A Brief Book Notice from Books At a Glance
Peter Gentry has been studying—and teaching—the Old Testament Prophets for a long time, and in his new little book he shares some of his learning in simple terms. The function of the prophets, their major themes, the leading traits of their prophecies, their points of reference, and their interpretation all are presented clearly, easily accessible to the lay reader. A valuable introduction to this prominent yet often-neglected portion of Scripture.
This from Gentry’s Introduction:
Are there any principles that do apply to all the literature of the prophets?
Yes, there are! In this short work I lay out seven characteristics or features of prophetic literature in the Bible. Understanding and using these characteristics of the biblical prophets as reading strategies will help Christians comprehend these texts for themselves, perhaps for the first time with real understanding. You will have the cues the first readers had for reading these texts. Here are the topics taken up in these pages:
Exposing Covenant Disloyalty Chapter 1
The Purpose of Announcing Future Events Chapter 2
The Function of Repetition in Hebrew Literature Chapter 3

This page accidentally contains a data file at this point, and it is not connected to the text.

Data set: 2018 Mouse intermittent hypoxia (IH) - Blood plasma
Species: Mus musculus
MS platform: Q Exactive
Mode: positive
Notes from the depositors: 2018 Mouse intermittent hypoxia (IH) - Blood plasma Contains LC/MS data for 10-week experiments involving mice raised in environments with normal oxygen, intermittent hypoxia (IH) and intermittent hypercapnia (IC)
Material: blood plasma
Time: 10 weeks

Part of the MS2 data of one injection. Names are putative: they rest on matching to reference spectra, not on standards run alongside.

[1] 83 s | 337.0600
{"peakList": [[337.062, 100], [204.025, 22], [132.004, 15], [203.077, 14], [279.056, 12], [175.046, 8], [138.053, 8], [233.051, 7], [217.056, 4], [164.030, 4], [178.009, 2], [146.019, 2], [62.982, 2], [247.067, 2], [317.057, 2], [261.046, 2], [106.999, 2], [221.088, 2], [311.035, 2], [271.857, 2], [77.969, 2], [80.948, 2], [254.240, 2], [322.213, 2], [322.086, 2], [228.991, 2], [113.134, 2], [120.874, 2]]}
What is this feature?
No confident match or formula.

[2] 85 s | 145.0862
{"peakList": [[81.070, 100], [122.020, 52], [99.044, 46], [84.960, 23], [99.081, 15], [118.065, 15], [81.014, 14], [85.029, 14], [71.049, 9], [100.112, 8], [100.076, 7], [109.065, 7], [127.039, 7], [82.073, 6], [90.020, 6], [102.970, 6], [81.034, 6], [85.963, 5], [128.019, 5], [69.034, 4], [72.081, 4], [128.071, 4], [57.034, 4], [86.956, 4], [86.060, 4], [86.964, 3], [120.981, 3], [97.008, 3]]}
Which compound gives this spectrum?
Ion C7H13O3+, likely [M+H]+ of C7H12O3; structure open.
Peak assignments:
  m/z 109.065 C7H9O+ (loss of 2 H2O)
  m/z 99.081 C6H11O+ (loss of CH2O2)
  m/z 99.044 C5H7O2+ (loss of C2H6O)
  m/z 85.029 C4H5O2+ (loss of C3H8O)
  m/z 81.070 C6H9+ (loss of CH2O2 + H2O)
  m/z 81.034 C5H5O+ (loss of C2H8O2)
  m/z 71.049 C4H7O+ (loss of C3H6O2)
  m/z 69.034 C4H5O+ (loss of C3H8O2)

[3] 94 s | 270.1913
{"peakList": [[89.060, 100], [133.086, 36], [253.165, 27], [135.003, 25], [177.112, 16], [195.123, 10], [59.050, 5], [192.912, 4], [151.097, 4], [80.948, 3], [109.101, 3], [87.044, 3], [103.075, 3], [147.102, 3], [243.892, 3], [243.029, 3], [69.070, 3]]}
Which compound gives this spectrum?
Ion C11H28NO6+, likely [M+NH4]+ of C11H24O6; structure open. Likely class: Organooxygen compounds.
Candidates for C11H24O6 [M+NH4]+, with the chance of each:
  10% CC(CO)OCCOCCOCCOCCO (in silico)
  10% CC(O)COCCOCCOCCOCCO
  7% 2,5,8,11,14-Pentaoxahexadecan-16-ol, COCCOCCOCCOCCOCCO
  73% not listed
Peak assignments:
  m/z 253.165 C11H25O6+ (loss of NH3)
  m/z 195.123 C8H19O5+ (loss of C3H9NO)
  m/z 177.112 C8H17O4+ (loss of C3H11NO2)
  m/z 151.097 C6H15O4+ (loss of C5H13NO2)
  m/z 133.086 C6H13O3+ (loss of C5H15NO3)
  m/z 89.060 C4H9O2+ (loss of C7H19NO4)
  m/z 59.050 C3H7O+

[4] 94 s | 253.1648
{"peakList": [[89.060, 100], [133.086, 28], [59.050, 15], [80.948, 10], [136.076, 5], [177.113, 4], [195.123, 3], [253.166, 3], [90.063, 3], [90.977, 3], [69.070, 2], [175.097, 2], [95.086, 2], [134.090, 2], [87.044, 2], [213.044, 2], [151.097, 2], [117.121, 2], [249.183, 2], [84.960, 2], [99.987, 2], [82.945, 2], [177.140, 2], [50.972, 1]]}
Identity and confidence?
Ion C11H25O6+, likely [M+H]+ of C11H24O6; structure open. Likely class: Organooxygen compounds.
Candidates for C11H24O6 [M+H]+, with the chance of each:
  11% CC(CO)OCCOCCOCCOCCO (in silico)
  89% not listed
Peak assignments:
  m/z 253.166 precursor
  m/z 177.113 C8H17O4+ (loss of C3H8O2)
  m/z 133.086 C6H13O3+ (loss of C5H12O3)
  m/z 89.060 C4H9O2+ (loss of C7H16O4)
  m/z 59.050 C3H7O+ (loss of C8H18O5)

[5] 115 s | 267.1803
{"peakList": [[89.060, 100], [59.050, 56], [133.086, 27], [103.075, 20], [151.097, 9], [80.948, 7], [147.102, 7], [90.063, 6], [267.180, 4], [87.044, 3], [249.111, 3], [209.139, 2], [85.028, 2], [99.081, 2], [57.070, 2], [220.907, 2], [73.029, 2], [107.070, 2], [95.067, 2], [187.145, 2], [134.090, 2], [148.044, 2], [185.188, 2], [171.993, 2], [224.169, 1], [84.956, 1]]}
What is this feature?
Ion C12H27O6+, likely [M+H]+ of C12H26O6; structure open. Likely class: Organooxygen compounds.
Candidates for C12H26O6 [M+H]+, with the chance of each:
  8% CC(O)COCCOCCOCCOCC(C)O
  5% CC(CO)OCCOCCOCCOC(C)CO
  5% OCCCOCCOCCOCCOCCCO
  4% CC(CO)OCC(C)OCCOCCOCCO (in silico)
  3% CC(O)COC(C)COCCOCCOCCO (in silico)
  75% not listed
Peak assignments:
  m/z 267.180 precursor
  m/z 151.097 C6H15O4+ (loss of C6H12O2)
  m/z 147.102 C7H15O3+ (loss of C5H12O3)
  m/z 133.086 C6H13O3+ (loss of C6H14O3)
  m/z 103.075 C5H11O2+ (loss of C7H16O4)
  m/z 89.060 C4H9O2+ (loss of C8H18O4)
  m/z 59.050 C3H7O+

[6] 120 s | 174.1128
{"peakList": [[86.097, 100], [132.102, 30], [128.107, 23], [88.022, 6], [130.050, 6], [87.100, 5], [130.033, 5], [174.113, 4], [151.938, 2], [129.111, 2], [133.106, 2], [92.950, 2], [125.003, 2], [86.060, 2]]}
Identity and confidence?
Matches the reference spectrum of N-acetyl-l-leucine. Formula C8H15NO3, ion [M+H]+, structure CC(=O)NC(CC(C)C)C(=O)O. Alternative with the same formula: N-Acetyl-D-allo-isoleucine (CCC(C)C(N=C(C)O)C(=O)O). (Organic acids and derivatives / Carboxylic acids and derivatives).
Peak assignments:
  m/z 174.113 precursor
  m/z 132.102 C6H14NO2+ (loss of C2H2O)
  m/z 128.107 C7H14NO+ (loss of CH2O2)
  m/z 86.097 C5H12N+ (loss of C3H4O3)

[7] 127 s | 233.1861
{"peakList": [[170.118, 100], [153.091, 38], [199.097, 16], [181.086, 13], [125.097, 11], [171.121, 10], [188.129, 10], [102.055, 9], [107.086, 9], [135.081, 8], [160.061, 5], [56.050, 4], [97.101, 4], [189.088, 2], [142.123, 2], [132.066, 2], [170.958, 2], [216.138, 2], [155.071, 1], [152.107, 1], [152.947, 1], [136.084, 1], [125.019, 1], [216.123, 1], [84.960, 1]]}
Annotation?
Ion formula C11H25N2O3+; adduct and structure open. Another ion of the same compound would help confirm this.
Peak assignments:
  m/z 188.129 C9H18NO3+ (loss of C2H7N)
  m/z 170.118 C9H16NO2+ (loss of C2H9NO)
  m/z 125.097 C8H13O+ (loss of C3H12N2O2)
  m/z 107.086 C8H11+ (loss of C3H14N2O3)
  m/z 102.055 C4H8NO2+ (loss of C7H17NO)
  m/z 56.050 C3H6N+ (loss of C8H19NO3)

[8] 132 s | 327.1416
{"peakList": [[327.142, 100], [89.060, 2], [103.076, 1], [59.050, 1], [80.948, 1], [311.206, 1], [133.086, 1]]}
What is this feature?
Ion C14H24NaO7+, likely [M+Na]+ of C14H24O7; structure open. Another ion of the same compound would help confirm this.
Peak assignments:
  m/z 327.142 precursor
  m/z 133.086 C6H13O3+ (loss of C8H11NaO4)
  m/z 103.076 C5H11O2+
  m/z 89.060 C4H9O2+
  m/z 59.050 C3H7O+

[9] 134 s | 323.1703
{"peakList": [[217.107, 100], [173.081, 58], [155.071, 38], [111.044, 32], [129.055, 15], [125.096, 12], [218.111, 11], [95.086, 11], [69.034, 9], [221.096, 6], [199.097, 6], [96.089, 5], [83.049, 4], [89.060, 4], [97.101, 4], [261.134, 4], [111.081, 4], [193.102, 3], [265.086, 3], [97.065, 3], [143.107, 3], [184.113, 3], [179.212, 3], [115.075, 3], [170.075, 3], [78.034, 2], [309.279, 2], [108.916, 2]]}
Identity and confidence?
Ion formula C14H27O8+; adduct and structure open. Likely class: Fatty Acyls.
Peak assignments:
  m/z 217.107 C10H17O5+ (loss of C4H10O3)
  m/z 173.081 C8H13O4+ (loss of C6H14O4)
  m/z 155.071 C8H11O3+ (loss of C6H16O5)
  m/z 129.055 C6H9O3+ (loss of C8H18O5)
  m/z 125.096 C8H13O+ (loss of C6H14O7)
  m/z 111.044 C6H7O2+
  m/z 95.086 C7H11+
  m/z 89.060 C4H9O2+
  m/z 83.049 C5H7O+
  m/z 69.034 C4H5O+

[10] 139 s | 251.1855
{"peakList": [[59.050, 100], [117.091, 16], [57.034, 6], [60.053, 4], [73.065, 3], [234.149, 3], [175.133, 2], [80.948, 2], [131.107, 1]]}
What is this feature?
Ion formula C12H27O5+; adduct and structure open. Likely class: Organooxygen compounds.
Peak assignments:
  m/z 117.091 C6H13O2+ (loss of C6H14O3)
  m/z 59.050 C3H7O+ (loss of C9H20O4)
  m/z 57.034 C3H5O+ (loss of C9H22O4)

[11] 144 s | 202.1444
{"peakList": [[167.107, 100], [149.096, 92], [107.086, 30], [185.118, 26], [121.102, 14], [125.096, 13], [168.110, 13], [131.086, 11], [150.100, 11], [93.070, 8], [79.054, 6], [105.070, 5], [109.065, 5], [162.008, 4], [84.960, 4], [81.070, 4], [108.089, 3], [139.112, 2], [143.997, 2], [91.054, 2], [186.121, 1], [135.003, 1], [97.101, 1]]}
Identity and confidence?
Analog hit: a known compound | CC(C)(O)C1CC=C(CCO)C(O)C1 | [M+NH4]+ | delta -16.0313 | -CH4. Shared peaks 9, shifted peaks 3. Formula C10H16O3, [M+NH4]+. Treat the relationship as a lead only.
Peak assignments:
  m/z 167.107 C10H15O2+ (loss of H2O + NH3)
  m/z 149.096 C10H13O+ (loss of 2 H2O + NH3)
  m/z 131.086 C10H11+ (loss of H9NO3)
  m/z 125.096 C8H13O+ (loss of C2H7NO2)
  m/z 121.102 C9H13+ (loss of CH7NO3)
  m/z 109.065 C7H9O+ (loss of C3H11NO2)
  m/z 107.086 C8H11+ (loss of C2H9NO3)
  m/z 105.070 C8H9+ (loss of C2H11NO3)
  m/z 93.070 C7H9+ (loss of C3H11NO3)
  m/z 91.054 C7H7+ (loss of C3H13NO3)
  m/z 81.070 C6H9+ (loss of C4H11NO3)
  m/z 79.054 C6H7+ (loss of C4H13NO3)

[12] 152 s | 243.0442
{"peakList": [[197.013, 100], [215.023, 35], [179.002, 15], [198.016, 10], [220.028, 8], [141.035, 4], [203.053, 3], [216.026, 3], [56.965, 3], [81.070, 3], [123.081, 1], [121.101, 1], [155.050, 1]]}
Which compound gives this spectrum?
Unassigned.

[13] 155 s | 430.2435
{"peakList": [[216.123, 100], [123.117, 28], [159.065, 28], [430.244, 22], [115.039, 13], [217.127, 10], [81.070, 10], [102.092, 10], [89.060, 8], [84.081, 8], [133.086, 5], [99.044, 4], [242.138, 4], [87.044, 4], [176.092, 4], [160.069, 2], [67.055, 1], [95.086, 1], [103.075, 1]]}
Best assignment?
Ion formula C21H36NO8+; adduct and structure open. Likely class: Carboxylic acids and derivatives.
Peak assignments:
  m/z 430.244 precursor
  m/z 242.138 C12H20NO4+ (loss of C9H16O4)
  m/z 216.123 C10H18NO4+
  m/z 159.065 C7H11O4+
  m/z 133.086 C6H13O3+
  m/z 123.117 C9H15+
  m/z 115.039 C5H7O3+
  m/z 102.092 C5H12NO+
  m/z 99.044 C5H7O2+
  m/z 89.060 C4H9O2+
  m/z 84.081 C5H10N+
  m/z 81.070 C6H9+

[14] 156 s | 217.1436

Why So Many Speeches about Foreign Nations? Chapter 4
Where the Past Becomes a Model for the Future Chapter 5
Apocalyptic: The Use of Wild Metaphors and Symbols Chapter 6
Chronology and Literature That Paint Panoramas Chapter 7
It is not my purpose in these pages to push a particular brand of eschatology, i.e., what the Bible teaches about events in the future or at the end times. What I hope and pray is that this book will help all believers learn how to read and understand the texts of the biblical prophets on their own. They are a different kind of literature from Romans, as much so as comics differ from the front page of a newspaper. We need to spell out in detail the rules for reading this kind of literature if the church is going to understand these texts as the authors intended us to understand them.